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America’s Boating Course®
Become a Better Boater, Take an In-Person Boating Course.
The most comprehensive in-person boating course available, America’s Boating Course gives you the skills you need to enjoy your time on the water and boat with confidence.
Taking a boating class reduces your risk of accidents and injuries, saves you money on boat insurance, and qualifies you for a state boat license or operator certificate in most states.
Our in-person boating course includes an comprehensive introduction to boating, covering boat types, boat engines, boat selection and more.
The course is also available on-line.
Our new Boat Handling course is intended for newer recreational boaters who have completed a basic boating class (like America’s Boating Course) and want to gain more knowledge, skill, and confidence to boat safely and have more fun in a variety of situations.
Details available on the national site here.
Piloting (aka Coastal Navigation) (P)
Piloting (aka Coastal Navigation) (P) is the first of the navigational classes focusing on reading and using coastal and inland conditions. The course emphasizes plotting and checking your progress along with the use of GPS for determining position, and introduces digital charting along with traditional charting, compass and dead reckoning navigation skills. Plotting, labeling, use of the compass, aids to navigation and a host of related topics are included.
Advanced Piloting (AP)
ADVANCED PILOTING (AP) continues to build coastal and inland navigation skill, allowing the student to take on more challenging conditions – unfamiliar waters, limited visibility, and extended cruises. GPS is embraced as a primary navigation tool while adding radar, chartplotters, and other electronic navigation tools. As with Piloting, the course includes many in-class exercises, advancing the student’s skill through hands-on practice and learning. Topics covered include:
- Review of skills learned in Piloting
- Advanced positioning technique such as advancing a line of position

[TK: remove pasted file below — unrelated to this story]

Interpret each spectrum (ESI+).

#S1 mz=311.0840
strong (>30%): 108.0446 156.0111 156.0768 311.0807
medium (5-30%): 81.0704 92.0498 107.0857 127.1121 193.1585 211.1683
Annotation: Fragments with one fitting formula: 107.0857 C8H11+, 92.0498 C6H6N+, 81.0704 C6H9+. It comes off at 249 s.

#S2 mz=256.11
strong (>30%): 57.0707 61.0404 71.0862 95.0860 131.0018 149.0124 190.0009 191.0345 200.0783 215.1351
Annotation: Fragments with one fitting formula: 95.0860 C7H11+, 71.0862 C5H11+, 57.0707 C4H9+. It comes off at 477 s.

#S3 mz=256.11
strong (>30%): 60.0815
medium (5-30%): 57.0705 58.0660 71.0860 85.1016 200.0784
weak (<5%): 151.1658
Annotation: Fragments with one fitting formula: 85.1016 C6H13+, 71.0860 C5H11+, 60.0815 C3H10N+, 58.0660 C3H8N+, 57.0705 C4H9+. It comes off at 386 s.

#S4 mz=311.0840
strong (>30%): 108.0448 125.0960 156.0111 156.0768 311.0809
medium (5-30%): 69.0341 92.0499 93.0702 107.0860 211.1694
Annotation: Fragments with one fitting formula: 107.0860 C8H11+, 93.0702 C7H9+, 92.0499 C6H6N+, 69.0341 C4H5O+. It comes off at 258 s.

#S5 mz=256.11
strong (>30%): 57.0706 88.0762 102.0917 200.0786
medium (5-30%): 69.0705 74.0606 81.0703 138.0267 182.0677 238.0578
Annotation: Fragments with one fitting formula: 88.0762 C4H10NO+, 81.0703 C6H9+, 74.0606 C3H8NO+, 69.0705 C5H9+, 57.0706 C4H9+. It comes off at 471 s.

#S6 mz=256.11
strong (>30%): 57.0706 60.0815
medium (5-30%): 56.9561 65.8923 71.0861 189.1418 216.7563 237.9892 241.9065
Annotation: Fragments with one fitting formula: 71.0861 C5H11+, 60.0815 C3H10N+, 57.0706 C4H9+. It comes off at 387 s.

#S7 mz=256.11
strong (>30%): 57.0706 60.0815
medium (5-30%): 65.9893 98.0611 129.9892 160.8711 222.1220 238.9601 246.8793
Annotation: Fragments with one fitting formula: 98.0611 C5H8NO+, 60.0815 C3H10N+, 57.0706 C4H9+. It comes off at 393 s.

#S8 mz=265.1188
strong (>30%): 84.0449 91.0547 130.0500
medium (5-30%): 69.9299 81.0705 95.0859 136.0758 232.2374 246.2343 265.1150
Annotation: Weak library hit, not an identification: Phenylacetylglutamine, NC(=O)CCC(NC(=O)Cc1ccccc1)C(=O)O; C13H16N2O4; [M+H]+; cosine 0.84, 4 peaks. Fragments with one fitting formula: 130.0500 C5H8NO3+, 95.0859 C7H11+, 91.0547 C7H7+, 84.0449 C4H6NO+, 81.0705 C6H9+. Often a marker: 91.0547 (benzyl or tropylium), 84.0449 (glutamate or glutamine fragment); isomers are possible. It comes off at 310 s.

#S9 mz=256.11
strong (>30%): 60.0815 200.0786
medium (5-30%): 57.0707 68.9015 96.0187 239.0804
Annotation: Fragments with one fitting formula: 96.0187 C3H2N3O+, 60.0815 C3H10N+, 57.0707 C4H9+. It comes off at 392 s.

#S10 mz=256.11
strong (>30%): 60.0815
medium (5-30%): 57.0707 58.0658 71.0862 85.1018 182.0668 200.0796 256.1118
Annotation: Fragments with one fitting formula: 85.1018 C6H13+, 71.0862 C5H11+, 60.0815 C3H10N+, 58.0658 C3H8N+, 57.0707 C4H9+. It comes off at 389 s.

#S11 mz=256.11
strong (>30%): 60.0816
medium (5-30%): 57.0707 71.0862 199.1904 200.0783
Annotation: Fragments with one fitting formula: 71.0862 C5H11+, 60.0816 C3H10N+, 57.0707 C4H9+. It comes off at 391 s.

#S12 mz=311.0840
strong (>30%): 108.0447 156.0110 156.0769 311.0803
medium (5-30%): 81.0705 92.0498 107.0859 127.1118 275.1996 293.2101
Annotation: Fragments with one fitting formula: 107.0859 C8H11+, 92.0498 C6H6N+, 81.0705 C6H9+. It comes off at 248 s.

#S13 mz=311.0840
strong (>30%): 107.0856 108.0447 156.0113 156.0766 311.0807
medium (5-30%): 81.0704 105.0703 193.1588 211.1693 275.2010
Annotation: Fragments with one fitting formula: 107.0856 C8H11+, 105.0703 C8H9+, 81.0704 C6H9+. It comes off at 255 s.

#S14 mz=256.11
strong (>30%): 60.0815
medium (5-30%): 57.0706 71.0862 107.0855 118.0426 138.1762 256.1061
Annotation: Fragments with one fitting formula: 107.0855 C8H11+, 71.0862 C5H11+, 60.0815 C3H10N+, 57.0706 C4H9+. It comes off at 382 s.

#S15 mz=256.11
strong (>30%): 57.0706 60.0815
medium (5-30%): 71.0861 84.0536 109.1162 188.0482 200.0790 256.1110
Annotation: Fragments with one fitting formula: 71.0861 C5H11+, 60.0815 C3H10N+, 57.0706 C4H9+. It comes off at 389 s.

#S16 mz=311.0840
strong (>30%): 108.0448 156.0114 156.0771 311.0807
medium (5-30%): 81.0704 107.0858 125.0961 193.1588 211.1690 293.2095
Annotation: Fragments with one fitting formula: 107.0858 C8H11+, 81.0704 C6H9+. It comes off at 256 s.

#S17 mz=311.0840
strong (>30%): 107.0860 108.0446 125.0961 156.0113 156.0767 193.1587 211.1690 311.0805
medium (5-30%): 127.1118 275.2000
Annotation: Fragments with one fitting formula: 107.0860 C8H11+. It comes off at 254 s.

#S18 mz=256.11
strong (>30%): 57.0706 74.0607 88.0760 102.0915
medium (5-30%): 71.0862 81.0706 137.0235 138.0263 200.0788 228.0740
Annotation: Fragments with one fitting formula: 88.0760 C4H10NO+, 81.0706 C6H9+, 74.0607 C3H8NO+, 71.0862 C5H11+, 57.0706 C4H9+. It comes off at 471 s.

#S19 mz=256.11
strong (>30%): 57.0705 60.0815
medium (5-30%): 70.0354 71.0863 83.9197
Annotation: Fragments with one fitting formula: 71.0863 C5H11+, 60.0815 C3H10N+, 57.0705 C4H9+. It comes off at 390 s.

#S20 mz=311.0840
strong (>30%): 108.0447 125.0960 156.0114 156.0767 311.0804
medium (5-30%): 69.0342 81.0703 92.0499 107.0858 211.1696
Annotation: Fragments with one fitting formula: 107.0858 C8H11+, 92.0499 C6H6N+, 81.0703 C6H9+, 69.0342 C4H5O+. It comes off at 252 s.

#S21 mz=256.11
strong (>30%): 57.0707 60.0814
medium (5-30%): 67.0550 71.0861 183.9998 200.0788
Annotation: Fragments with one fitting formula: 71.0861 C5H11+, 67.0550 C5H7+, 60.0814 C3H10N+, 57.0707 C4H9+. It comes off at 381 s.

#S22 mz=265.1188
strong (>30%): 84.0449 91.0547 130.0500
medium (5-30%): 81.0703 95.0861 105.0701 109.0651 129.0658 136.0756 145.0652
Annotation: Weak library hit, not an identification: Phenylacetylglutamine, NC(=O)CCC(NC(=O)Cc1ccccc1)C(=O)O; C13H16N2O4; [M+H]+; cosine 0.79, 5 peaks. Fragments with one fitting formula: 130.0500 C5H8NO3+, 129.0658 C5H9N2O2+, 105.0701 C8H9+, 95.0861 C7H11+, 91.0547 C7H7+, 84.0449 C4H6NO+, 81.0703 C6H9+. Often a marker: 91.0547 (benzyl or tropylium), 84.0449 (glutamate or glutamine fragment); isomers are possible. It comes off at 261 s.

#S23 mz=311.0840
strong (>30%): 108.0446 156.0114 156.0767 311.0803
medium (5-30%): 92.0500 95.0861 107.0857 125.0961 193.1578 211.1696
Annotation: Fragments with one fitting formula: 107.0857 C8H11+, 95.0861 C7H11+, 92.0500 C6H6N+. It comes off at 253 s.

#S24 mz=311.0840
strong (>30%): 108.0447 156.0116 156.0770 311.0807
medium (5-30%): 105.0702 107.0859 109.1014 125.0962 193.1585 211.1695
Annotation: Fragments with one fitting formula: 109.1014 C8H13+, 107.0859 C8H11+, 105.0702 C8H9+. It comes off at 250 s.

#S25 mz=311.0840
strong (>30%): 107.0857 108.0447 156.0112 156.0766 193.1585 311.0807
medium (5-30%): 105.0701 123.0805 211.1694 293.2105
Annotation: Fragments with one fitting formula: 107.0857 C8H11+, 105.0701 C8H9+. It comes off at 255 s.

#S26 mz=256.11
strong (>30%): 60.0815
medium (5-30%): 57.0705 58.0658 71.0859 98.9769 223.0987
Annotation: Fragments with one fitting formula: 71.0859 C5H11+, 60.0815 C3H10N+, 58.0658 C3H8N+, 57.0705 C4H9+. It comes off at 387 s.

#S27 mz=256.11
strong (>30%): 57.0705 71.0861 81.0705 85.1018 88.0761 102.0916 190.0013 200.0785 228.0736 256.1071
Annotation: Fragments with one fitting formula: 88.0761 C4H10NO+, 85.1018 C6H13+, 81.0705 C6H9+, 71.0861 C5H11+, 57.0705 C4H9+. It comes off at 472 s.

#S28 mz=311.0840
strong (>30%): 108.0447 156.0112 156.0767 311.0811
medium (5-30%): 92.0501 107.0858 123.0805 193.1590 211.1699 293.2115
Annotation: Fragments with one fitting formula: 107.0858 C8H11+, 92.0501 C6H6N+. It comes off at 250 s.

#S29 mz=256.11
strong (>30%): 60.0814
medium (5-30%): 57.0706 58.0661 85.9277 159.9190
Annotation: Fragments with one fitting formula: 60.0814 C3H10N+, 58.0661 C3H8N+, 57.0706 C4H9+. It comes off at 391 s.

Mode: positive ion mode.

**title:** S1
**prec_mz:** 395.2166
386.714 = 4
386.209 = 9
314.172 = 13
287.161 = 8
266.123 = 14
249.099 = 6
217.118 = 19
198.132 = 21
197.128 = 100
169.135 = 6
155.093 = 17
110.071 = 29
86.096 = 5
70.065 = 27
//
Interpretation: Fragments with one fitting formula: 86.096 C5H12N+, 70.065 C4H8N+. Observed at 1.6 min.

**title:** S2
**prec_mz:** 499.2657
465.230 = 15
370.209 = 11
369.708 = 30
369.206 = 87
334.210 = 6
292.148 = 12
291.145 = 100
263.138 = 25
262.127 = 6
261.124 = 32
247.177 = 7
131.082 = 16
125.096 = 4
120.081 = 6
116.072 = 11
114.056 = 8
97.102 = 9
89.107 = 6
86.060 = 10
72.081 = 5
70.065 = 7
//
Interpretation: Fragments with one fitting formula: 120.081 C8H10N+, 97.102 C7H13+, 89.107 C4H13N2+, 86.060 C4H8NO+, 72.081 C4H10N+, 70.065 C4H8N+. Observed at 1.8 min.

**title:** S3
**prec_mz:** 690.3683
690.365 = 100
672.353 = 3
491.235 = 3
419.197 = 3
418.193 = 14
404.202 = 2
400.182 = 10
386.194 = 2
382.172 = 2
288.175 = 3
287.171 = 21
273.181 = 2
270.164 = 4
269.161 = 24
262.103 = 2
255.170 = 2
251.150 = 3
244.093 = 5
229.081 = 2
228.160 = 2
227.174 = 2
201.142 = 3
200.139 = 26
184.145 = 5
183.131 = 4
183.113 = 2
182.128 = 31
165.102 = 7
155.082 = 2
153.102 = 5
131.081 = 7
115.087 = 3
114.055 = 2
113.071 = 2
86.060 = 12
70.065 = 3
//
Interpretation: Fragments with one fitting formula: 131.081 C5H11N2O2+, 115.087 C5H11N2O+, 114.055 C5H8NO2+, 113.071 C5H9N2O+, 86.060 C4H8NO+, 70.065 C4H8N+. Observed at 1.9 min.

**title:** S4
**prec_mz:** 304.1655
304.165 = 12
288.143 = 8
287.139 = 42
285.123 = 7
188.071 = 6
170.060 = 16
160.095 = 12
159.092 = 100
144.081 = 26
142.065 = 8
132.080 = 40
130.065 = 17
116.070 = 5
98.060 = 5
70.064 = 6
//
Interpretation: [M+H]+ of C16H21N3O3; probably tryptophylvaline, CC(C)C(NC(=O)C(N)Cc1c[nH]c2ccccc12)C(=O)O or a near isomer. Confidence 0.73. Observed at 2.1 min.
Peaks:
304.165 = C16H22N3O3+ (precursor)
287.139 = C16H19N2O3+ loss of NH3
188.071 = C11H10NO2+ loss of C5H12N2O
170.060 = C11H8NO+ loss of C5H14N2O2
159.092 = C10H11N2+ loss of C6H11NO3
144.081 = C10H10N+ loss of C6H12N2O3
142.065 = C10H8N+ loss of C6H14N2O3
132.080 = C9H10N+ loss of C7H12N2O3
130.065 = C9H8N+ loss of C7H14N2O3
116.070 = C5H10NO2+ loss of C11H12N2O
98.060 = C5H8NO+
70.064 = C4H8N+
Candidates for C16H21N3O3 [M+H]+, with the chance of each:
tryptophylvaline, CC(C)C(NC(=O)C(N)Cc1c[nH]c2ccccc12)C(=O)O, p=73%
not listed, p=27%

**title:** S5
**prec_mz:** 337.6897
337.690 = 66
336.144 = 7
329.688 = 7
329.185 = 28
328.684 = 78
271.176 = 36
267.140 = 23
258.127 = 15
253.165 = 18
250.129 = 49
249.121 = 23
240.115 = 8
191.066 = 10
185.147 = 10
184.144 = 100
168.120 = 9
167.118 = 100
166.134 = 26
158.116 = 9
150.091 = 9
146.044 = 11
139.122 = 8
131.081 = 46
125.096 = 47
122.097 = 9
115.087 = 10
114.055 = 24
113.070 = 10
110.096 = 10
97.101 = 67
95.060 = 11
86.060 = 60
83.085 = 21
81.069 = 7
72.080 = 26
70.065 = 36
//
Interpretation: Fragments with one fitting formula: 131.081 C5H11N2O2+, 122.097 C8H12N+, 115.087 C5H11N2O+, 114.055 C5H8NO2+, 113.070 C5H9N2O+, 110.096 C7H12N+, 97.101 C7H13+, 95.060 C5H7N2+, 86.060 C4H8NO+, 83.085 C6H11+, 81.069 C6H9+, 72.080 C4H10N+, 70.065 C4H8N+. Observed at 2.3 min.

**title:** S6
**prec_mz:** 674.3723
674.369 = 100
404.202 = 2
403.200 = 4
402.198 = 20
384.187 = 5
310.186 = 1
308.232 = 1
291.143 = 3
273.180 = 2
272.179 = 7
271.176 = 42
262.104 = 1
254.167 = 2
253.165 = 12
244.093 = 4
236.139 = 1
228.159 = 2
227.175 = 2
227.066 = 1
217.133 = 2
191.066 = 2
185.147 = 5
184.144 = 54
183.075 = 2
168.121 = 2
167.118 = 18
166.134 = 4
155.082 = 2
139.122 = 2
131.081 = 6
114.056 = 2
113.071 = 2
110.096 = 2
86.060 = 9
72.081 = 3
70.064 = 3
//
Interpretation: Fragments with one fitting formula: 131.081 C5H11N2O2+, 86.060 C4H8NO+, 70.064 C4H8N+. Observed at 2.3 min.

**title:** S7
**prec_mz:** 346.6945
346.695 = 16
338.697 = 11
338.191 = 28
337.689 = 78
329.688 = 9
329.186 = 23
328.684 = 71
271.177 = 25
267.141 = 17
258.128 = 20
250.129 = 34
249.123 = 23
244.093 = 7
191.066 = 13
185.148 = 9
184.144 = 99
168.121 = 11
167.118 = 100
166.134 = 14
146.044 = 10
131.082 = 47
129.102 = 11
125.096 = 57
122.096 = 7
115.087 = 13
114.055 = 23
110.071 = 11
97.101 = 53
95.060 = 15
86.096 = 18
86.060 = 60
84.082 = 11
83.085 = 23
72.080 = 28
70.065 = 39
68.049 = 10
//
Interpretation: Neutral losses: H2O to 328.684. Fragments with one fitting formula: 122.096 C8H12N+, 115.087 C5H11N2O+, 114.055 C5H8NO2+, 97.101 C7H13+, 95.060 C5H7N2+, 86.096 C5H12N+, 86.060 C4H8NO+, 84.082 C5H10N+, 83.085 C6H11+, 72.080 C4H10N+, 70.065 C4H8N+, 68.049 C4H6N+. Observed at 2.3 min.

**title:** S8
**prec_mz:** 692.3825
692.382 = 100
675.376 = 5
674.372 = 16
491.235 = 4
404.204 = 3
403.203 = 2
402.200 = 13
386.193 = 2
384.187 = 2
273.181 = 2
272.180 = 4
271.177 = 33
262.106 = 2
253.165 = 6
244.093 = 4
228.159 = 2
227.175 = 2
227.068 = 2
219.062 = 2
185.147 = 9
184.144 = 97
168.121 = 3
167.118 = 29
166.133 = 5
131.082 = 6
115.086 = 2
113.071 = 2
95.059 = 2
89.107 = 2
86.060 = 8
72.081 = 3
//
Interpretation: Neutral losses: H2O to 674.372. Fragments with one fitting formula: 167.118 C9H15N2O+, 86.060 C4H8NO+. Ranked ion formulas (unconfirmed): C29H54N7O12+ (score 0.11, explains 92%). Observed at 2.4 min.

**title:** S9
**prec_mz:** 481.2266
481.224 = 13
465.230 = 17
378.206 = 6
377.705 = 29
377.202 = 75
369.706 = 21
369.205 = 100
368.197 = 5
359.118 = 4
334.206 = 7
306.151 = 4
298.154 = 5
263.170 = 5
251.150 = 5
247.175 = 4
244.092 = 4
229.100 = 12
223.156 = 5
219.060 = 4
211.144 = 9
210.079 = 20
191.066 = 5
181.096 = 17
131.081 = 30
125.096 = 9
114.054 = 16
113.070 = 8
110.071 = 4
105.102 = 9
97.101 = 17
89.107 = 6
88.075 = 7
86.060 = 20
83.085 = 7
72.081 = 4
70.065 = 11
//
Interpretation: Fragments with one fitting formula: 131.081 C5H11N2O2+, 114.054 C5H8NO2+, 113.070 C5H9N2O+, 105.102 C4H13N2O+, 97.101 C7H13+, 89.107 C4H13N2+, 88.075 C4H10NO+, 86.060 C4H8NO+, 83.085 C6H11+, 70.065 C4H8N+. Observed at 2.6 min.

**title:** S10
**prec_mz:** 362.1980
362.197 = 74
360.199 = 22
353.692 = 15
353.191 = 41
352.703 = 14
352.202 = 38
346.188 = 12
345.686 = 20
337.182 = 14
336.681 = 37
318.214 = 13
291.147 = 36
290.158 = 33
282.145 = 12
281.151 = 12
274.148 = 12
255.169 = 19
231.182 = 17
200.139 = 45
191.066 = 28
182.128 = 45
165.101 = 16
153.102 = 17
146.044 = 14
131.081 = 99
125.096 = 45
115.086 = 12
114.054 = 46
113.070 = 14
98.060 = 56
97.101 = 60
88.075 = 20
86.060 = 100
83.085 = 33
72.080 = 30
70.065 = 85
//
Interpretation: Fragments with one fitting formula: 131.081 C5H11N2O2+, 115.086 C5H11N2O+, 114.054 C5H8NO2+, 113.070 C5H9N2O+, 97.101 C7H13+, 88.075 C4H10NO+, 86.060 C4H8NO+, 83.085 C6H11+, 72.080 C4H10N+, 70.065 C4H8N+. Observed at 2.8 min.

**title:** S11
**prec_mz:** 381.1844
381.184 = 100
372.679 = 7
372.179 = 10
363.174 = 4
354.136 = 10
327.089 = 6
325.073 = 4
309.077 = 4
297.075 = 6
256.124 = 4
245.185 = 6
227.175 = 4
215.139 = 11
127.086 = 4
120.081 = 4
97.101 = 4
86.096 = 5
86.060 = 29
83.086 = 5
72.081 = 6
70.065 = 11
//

- Other electronics: radar, depth sounders, autopilots, chartplotters, laptop computer software, etc.
- Hazard avoidance techniques using electronics (e.g., “keep out” zones in GPS)
- Collision avoidance using radar and GPS
- Working with tides: clearances, depth, effects of current
- Piloting with wind and currents
- The “Seaman’s Eye” – simple skills for checking that one is on course.
Junior Navigation (JN)
The advanced grade course is the first of a two-course program of Offshore Navigation for the well as conventional route planning techniques. Students also learn traditional celestial navigational skills to determine position, using these techniques to check their electronics and as the backup navigation technique in the event electronics fail.
ELECTRONICS IN THE OFFSHORE MARINE ENVIRONMENT – Students will continue to use GPS as the primary position sensor, as they learned to do in the advanced grade prerequisite courses Piloting and Advanced Piloting. The offshore environment impacts how one uses the GPS and other electronic tools; students will learn about some of these considerations.
SUBSTITUTING CELESTIAL OBJECTS FOR TERRESTRIAL LANDMARKS – While offshore, visible terrestrial landmarks are no longer available to the navigator as reference points. Students will learn to substitute celestial objects such as the sun as a reference point. The course begins with the study of celestial navigation, teaching students to take sights on the sun with a marine sextant and derive a line of position from that observation.
The sun represents but a single reference point, so students will apply the principles of the running fix learned in Advanced Piloting, and be able to plot a running fix of one’s position from the sun sights. Once the student has learned the basics of celestial sight reduction, the course continues with planning, positioning, and checking one’s position the offshore environment, using both electronic and celestial tools.